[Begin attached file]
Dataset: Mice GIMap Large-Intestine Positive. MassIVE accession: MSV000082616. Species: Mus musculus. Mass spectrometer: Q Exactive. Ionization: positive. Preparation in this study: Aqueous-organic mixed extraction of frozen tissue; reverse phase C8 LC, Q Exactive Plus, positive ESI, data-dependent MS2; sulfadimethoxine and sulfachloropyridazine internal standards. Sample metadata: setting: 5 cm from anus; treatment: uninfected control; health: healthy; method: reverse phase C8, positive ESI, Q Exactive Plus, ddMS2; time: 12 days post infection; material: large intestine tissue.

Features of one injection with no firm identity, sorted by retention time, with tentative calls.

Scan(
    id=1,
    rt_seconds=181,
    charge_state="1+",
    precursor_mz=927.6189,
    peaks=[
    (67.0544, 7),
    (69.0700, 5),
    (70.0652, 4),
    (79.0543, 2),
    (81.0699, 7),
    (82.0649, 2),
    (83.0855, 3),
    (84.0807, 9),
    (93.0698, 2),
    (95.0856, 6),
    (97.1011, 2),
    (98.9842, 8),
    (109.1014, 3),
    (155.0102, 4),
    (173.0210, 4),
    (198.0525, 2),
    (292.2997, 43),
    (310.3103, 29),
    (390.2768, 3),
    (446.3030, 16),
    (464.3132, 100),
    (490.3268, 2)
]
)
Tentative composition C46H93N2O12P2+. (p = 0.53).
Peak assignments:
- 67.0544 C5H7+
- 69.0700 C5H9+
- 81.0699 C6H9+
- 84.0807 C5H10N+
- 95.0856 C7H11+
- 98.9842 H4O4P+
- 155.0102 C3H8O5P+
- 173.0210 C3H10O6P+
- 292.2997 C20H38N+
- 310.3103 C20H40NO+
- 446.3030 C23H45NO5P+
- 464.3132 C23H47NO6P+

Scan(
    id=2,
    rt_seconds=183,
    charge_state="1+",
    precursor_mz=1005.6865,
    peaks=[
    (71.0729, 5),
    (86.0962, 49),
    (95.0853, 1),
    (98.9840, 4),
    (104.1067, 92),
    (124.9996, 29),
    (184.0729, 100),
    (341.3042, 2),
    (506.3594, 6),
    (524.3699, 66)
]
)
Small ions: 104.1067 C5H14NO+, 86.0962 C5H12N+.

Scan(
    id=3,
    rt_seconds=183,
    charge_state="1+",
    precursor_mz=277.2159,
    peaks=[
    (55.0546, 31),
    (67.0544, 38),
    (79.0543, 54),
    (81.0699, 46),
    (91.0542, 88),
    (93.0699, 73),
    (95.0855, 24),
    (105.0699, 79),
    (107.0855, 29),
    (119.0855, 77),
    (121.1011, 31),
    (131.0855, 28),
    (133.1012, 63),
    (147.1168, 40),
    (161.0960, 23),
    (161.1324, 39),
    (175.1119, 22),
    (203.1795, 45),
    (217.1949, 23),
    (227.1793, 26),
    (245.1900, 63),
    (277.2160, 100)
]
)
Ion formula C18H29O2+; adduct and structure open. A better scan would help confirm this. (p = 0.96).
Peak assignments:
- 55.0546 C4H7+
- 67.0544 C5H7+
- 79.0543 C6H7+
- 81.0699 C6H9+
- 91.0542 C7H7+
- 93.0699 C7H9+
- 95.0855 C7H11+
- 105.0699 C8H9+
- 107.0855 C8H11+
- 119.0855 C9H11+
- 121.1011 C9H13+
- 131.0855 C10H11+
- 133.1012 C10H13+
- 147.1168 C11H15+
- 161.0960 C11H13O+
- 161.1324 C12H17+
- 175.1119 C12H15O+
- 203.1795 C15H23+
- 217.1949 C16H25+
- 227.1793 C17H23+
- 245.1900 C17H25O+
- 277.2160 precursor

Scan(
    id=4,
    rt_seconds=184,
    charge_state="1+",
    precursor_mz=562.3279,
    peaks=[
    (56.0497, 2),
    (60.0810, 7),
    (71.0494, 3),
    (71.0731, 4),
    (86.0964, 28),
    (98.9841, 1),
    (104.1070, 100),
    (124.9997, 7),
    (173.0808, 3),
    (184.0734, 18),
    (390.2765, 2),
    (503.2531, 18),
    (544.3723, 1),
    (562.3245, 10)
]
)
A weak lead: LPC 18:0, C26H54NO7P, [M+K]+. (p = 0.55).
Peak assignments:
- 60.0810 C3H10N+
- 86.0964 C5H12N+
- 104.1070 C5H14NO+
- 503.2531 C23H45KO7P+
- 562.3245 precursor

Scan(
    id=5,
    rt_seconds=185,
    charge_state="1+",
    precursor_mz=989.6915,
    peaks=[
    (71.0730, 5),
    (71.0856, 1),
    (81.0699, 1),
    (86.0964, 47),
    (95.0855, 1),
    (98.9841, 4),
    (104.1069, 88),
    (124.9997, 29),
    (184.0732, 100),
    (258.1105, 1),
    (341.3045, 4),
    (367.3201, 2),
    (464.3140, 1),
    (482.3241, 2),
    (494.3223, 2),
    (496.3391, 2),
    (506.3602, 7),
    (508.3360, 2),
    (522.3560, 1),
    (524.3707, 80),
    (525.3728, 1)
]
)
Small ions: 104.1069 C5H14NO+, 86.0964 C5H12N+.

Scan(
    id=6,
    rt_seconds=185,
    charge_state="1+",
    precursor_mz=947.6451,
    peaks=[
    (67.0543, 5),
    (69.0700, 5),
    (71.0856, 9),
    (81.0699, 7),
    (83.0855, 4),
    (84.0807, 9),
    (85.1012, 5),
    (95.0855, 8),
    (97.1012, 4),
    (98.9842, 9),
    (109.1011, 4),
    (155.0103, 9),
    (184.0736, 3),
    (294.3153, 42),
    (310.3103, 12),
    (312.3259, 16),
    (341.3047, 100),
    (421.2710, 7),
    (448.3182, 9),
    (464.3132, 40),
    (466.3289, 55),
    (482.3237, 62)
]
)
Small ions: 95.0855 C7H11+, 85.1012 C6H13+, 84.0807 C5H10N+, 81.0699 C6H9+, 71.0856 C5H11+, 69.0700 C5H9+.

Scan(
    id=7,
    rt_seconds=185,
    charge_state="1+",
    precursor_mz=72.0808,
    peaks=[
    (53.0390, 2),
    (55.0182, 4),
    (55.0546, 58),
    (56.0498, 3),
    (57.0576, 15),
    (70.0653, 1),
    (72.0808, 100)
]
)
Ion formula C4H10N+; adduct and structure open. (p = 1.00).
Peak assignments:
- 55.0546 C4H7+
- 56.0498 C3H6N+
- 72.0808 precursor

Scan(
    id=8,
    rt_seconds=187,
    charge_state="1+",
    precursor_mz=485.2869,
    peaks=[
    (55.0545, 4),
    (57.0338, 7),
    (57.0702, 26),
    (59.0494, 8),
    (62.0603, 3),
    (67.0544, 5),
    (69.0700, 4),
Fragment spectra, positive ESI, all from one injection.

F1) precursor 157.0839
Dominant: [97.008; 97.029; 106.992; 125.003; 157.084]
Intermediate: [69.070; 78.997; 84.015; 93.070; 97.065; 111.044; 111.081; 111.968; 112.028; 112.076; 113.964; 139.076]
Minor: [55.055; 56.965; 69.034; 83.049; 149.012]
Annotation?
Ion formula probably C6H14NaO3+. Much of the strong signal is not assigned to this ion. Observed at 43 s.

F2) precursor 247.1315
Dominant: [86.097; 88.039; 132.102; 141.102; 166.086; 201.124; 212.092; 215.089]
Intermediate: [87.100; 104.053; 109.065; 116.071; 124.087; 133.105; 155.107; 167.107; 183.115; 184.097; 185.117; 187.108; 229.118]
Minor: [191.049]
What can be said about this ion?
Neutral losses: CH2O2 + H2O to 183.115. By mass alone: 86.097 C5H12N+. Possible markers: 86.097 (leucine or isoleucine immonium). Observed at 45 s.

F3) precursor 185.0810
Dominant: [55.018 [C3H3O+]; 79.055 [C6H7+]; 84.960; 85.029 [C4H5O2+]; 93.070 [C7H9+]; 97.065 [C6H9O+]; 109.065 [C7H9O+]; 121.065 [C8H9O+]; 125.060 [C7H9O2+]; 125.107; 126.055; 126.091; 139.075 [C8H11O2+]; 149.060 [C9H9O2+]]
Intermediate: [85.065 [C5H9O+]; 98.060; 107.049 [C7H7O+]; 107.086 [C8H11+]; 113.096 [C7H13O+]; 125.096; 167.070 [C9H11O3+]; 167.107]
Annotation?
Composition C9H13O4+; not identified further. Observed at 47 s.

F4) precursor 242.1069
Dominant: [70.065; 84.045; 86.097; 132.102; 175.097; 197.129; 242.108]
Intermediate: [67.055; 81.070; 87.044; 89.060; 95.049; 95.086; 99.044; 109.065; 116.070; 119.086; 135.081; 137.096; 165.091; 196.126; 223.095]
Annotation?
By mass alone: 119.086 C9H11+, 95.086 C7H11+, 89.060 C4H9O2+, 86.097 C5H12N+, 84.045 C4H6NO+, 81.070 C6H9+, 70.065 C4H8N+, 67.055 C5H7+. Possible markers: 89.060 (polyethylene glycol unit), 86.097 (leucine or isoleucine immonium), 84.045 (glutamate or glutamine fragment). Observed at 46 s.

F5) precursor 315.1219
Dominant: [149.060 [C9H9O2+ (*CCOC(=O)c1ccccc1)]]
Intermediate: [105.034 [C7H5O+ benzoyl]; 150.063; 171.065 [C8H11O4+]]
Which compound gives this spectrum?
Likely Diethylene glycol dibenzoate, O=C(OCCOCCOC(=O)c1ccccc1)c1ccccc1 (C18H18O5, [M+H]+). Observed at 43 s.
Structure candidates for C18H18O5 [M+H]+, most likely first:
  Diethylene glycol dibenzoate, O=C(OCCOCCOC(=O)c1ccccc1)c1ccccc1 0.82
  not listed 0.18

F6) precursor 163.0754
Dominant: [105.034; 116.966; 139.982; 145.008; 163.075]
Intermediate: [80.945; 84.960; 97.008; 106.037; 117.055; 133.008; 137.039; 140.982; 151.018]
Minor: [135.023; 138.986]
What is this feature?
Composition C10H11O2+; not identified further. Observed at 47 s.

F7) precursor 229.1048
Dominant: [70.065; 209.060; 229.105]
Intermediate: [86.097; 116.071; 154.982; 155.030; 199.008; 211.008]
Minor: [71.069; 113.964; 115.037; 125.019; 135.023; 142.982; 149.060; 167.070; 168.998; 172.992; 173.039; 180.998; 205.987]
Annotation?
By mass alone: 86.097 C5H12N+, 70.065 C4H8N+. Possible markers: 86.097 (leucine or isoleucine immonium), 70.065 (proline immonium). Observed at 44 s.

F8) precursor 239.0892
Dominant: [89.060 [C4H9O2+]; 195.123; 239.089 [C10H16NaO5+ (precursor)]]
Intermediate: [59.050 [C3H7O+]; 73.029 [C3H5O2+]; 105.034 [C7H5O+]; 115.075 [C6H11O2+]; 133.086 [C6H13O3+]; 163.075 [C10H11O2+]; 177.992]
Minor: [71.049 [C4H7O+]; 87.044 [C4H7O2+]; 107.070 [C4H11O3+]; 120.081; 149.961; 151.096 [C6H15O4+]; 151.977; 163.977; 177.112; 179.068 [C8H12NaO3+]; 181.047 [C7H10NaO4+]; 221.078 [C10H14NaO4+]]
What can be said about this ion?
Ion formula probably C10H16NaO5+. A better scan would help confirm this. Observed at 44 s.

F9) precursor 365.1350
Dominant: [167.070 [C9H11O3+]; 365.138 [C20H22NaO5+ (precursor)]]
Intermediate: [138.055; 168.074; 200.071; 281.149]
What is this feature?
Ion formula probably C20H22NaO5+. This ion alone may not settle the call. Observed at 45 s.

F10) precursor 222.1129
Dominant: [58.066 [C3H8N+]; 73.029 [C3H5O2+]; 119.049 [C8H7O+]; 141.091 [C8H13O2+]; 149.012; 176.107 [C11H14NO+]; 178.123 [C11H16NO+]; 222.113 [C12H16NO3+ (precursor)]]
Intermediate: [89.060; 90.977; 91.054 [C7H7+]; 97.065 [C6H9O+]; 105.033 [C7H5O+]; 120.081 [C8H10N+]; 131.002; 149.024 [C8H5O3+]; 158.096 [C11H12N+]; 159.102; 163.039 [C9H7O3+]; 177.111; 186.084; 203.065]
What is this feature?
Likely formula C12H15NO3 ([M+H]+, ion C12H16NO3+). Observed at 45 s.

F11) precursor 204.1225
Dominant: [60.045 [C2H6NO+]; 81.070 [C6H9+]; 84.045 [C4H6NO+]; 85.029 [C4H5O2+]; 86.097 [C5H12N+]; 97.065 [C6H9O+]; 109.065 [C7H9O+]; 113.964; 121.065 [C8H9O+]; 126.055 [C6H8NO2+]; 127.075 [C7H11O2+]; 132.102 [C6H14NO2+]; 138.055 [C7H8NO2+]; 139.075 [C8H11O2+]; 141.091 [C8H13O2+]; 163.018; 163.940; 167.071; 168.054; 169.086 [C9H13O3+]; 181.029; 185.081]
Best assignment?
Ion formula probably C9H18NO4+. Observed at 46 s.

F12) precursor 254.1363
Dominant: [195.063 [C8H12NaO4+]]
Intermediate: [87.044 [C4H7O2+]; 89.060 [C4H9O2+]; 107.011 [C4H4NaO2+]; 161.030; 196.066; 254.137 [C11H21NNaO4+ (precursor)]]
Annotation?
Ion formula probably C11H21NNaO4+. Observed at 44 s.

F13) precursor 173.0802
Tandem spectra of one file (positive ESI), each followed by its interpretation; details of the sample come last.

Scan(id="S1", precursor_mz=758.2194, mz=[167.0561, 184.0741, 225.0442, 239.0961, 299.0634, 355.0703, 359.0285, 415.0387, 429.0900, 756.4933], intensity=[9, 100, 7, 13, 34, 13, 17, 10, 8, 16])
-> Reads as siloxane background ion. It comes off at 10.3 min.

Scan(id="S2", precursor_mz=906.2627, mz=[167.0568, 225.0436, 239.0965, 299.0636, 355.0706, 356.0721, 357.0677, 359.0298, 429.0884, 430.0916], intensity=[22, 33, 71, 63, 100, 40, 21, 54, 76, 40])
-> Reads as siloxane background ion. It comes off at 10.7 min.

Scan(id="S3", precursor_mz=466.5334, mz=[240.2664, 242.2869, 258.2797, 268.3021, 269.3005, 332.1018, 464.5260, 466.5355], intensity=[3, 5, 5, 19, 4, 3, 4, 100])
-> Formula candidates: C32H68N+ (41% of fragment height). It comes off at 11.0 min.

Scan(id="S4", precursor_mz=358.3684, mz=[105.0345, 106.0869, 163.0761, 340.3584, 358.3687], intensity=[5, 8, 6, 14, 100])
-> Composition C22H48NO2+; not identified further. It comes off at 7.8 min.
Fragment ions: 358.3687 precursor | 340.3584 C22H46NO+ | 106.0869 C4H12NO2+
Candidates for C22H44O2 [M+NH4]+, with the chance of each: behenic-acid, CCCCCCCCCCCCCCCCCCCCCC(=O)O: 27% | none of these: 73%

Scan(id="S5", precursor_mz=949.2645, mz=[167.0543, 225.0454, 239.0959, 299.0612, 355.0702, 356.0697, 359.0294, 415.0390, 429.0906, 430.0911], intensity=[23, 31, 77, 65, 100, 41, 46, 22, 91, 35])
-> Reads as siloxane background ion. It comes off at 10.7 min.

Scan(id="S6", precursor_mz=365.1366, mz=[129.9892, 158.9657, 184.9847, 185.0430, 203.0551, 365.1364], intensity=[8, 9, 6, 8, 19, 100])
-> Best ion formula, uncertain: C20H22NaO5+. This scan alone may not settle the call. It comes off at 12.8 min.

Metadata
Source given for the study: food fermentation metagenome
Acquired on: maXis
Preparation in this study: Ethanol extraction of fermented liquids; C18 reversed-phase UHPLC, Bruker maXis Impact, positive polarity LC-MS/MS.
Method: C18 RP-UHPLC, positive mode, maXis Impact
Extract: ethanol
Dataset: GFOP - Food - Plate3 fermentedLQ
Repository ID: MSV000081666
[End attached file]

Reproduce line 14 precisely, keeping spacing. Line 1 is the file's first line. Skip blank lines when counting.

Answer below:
    (82.0649, 2),